Cambrige AS and A Level Accounting Notes (9706)/ ZIMSEC  Advanced Accounting Level Notes: Inventory valuation: Inventory valuation methods

  • The figure for inventory is obtained from actual physical stock takes
  • We have already looked at the exact definition of inventories during the introduction to inventories and when we looked at IAS 2
  • It has also been pointed out that there are two ways of maintaining inventory records:
    1. Period-end records and
    2. Continuous records
  • You can click on the links above to learn more about these
  • According to IAS 2 inventories are supposed to be valued at the lower of cost and net realisable value (NRV)
  • Cost-all costs of purchase, costs of conversion and other costs incurred in bringing the inventories to their current location and condition
  • NRV-fair value less further costs to sell e.g. costs required to bring the item into a saleable condition
  • Both the above terms are fully explained in our examination of IAS 2
  • Under normal circumstances and in the majority of cases inventory is valued at cost otherwise a business would be making losses
  • There are however circumstances where such as when goods are damaged in storage or  become obsolete where it is necessary to value them at net realisable value
  • During the inventory valuation process the following decisions has to be made:
  • Whether to value goods at cost or net realisable value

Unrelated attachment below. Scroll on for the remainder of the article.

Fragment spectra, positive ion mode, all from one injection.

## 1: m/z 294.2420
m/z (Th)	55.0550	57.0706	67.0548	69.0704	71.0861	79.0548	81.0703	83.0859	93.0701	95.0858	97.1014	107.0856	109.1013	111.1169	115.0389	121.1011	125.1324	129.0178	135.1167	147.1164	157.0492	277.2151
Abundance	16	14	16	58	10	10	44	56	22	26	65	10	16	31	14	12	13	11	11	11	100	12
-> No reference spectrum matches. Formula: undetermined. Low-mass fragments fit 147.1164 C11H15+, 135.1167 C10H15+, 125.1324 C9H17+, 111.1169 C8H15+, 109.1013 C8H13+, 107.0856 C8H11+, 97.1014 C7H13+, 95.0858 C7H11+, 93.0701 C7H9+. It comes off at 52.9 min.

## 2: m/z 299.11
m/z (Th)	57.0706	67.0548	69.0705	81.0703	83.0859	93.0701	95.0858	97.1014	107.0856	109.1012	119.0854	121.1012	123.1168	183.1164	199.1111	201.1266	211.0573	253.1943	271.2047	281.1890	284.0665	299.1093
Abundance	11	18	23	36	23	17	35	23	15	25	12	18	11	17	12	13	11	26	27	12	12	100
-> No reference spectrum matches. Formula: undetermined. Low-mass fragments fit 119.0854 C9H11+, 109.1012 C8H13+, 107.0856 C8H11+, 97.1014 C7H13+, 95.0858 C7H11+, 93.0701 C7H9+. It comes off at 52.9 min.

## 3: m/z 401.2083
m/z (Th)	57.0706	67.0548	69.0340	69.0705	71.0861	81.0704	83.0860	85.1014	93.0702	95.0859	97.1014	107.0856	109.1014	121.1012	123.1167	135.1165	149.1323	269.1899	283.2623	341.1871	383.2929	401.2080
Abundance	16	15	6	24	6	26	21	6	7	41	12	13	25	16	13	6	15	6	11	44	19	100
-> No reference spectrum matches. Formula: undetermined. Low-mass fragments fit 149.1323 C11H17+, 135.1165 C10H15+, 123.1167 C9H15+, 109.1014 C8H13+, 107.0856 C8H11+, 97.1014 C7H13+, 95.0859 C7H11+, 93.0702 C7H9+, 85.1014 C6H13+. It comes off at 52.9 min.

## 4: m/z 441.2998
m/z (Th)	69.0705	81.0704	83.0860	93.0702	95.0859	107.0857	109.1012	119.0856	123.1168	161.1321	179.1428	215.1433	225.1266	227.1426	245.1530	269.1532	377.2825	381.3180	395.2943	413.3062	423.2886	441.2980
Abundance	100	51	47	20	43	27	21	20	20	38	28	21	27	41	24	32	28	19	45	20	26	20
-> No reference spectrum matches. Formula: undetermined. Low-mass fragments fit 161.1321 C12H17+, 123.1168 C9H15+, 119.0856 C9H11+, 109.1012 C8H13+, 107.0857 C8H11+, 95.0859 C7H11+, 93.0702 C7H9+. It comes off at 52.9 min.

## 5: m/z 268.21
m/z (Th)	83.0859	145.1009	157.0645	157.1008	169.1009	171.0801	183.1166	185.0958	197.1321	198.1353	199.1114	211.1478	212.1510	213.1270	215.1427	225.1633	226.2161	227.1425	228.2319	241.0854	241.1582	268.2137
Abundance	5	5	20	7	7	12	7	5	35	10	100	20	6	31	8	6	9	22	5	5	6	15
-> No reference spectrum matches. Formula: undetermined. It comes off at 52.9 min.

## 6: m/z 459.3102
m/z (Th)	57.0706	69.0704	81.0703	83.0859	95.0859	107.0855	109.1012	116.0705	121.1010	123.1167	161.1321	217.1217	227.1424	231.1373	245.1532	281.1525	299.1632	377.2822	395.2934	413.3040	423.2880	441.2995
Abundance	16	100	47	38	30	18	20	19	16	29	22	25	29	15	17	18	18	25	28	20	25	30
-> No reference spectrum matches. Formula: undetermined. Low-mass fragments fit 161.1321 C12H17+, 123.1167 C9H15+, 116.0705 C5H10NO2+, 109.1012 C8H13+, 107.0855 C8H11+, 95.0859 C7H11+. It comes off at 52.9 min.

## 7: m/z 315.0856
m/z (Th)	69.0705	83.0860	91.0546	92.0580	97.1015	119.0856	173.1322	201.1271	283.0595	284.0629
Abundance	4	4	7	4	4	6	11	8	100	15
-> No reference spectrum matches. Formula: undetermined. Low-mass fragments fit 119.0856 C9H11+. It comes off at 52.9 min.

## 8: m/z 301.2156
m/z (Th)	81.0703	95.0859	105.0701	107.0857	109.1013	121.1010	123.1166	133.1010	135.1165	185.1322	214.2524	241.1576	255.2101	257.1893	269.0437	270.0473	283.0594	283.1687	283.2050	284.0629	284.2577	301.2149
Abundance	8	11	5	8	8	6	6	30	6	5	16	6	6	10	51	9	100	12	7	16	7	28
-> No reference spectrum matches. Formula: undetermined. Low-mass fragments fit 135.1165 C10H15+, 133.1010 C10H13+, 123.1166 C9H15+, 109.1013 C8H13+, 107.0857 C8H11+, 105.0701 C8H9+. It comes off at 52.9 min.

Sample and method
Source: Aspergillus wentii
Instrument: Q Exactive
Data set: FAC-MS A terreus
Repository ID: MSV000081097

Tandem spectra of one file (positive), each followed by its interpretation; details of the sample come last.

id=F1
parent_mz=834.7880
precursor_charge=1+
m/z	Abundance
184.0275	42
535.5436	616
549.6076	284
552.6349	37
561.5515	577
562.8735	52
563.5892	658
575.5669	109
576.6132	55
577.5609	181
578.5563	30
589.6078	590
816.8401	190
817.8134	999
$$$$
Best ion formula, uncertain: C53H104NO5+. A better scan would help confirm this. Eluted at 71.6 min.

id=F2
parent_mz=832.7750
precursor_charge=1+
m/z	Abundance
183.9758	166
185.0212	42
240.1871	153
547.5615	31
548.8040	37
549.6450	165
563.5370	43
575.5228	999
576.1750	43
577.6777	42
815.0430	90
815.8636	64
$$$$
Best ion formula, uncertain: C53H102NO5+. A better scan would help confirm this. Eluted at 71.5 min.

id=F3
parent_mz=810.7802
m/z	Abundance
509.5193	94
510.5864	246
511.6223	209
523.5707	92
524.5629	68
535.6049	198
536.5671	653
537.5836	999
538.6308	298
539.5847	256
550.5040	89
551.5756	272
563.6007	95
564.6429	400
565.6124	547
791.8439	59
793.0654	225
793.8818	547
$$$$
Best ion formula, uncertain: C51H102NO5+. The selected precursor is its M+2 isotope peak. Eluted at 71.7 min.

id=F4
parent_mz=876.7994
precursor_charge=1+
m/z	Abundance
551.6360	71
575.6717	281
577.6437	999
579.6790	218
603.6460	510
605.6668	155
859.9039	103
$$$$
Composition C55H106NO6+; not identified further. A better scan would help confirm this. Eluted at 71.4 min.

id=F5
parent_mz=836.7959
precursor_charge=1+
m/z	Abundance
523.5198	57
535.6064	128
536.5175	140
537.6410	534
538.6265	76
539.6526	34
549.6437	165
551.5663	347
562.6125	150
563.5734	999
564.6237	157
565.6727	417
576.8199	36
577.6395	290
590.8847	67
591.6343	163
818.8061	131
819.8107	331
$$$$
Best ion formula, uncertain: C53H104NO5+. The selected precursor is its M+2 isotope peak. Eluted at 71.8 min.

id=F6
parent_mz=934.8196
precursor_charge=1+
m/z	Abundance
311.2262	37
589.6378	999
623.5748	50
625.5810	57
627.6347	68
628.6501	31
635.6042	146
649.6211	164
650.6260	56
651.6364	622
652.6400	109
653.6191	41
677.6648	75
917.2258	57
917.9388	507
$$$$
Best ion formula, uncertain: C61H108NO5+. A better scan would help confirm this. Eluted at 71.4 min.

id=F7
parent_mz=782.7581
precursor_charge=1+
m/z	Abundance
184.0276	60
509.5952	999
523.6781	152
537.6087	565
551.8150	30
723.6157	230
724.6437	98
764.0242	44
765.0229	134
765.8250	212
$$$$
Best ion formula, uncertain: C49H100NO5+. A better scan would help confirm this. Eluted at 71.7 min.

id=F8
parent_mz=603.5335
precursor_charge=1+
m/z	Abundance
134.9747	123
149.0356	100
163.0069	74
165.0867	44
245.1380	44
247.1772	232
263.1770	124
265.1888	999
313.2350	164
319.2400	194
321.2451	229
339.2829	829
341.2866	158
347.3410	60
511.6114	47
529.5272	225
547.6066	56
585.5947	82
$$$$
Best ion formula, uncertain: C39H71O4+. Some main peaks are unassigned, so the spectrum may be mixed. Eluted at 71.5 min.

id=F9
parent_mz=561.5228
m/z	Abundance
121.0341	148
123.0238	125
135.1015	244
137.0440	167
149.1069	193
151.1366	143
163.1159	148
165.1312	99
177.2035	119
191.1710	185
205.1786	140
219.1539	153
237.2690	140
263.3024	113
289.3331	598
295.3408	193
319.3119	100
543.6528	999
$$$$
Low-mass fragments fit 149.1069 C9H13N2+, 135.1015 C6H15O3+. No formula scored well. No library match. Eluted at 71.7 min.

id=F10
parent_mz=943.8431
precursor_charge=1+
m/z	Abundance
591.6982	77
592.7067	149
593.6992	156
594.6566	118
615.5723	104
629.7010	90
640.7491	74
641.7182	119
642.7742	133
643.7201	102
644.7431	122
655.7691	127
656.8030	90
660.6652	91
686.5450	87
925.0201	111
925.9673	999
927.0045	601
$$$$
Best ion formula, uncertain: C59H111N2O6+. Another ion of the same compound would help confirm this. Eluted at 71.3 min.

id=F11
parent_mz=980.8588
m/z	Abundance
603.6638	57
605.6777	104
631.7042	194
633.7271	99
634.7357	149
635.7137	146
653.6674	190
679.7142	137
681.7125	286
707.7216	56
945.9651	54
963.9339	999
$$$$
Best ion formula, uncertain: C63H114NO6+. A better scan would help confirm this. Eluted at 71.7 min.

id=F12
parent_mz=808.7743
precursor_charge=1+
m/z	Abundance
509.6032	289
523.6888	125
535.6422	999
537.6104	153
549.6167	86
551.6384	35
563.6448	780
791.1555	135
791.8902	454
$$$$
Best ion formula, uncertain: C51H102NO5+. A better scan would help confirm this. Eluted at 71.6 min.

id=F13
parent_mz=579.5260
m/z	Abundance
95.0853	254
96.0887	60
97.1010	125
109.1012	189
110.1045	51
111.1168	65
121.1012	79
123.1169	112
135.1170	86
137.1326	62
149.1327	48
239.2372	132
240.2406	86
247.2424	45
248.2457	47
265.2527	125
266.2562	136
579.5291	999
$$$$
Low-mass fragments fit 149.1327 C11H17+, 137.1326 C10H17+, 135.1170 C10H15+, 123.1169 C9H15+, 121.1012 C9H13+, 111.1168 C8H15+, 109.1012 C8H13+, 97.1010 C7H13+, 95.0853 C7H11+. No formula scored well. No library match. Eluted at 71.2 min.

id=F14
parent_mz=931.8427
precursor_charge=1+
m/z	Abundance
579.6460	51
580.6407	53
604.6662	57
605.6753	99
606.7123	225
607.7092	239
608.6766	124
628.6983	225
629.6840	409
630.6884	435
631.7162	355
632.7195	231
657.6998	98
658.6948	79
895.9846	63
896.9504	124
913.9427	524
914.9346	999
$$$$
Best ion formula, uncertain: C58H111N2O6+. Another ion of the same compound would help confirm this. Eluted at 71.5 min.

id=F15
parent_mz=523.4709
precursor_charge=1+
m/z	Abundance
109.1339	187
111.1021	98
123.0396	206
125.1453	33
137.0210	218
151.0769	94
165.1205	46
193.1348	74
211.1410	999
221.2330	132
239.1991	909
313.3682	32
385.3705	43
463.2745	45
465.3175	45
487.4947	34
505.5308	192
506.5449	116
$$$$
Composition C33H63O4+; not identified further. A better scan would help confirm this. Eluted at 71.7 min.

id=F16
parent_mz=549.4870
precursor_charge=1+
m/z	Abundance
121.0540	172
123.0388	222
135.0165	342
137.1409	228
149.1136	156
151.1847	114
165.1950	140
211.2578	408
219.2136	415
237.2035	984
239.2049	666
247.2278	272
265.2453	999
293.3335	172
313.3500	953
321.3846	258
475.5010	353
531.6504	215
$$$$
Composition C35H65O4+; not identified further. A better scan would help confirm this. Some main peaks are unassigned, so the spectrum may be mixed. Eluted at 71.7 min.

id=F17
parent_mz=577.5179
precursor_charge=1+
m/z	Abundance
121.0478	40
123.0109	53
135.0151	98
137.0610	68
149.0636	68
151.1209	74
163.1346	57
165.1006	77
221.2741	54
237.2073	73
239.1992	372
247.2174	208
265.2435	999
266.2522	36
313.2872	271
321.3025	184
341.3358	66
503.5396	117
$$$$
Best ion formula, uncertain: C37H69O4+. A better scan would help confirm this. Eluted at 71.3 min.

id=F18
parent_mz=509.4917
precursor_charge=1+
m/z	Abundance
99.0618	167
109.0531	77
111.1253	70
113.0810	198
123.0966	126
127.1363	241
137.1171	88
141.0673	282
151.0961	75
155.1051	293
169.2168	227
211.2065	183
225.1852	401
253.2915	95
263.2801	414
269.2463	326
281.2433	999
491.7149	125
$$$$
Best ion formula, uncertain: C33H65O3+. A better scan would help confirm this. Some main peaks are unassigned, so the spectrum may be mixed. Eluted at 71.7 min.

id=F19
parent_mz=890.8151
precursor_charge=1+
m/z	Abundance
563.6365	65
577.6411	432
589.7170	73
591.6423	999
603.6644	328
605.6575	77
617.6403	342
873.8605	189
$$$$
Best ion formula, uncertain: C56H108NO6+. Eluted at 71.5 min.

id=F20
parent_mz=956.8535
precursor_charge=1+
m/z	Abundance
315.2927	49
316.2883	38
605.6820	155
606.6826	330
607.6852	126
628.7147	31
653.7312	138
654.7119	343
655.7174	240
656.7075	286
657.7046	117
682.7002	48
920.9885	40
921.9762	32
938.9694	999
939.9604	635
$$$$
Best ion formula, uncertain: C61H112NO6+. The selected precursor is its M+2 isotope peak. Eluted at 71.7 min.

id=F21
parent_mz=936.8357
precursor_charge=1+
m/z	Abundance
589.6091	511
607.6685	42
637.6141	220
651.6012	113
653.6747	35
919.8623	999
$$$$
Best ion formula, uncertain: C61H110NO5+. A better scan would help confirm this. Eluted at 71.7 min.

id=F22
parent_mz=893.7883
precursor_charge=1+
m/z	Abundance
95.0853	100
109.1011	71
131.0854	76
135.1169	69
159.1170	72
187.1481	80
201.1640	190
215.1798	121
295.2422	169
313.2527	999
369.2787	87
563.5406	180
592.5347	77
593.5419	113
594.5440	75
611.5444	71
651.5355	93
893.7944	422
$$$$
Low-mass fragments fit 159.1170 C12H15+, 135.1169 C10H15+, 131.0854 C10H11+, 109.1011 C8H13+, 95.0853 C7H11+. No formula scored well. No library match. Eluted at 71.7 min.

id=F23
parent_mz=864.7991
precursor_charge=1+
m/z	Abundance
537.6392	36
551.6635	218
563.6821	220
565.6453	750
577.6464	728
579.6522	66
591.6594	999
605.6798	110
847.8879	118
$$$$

• If goods are to be valued at cost what method should be used to determine the actual cost

Determining the cost of inventory

  • As already repeatedly mentioned traditionally inventory is valued at cost
  • That is the actual cost expended in obtaining the inventory plus any other costs incurred into bringing the stock into a saleable condition
  • In the real world however determining the cost we paid for an item might not be so simple as one would initially assume
  • Consider John who runs a business where he buys roofing nails and sells them for a profit
  • If he purchased 10 000 kgs of nails and sold 9 000 he obviously has 1 000 kgs left as closing inventory
  • If the purchasing price has remained constant at $3 through out the year then the value of closing inventory would be
  • $3 000
  • Now imagine the purchase price had increased from $2.50 to $3.00 during the year
  • It would be hard to determine which of these he bought for $2.50 and which for $3.00 unless maybe each one is marked
  • It is often the case that it is not feasible or practicable (sic) to track the movement of each inventory item although computers are changing that
  • In practice entities come up with a valuation policy when it comes to determining the value of inventory
  • There are generally four accepted methods of individual valuation when it comes to determining cost:
    1. Actual unit cost where this can be tracked especially using bar-codes and computerised computing systems to scan items in out of inventory storerooms
    2. FIFO: First In First Out
    3. Average cost or Weighted Average
    4. LIFO: Last in First Out
  • This is where discussion of the actual unit cost ends you can click on each of the other methods to learn more about it

To access more topics go the ZIMSEC Advanced Level Accounting page

To access more topics go to the Cambridge AS/A level page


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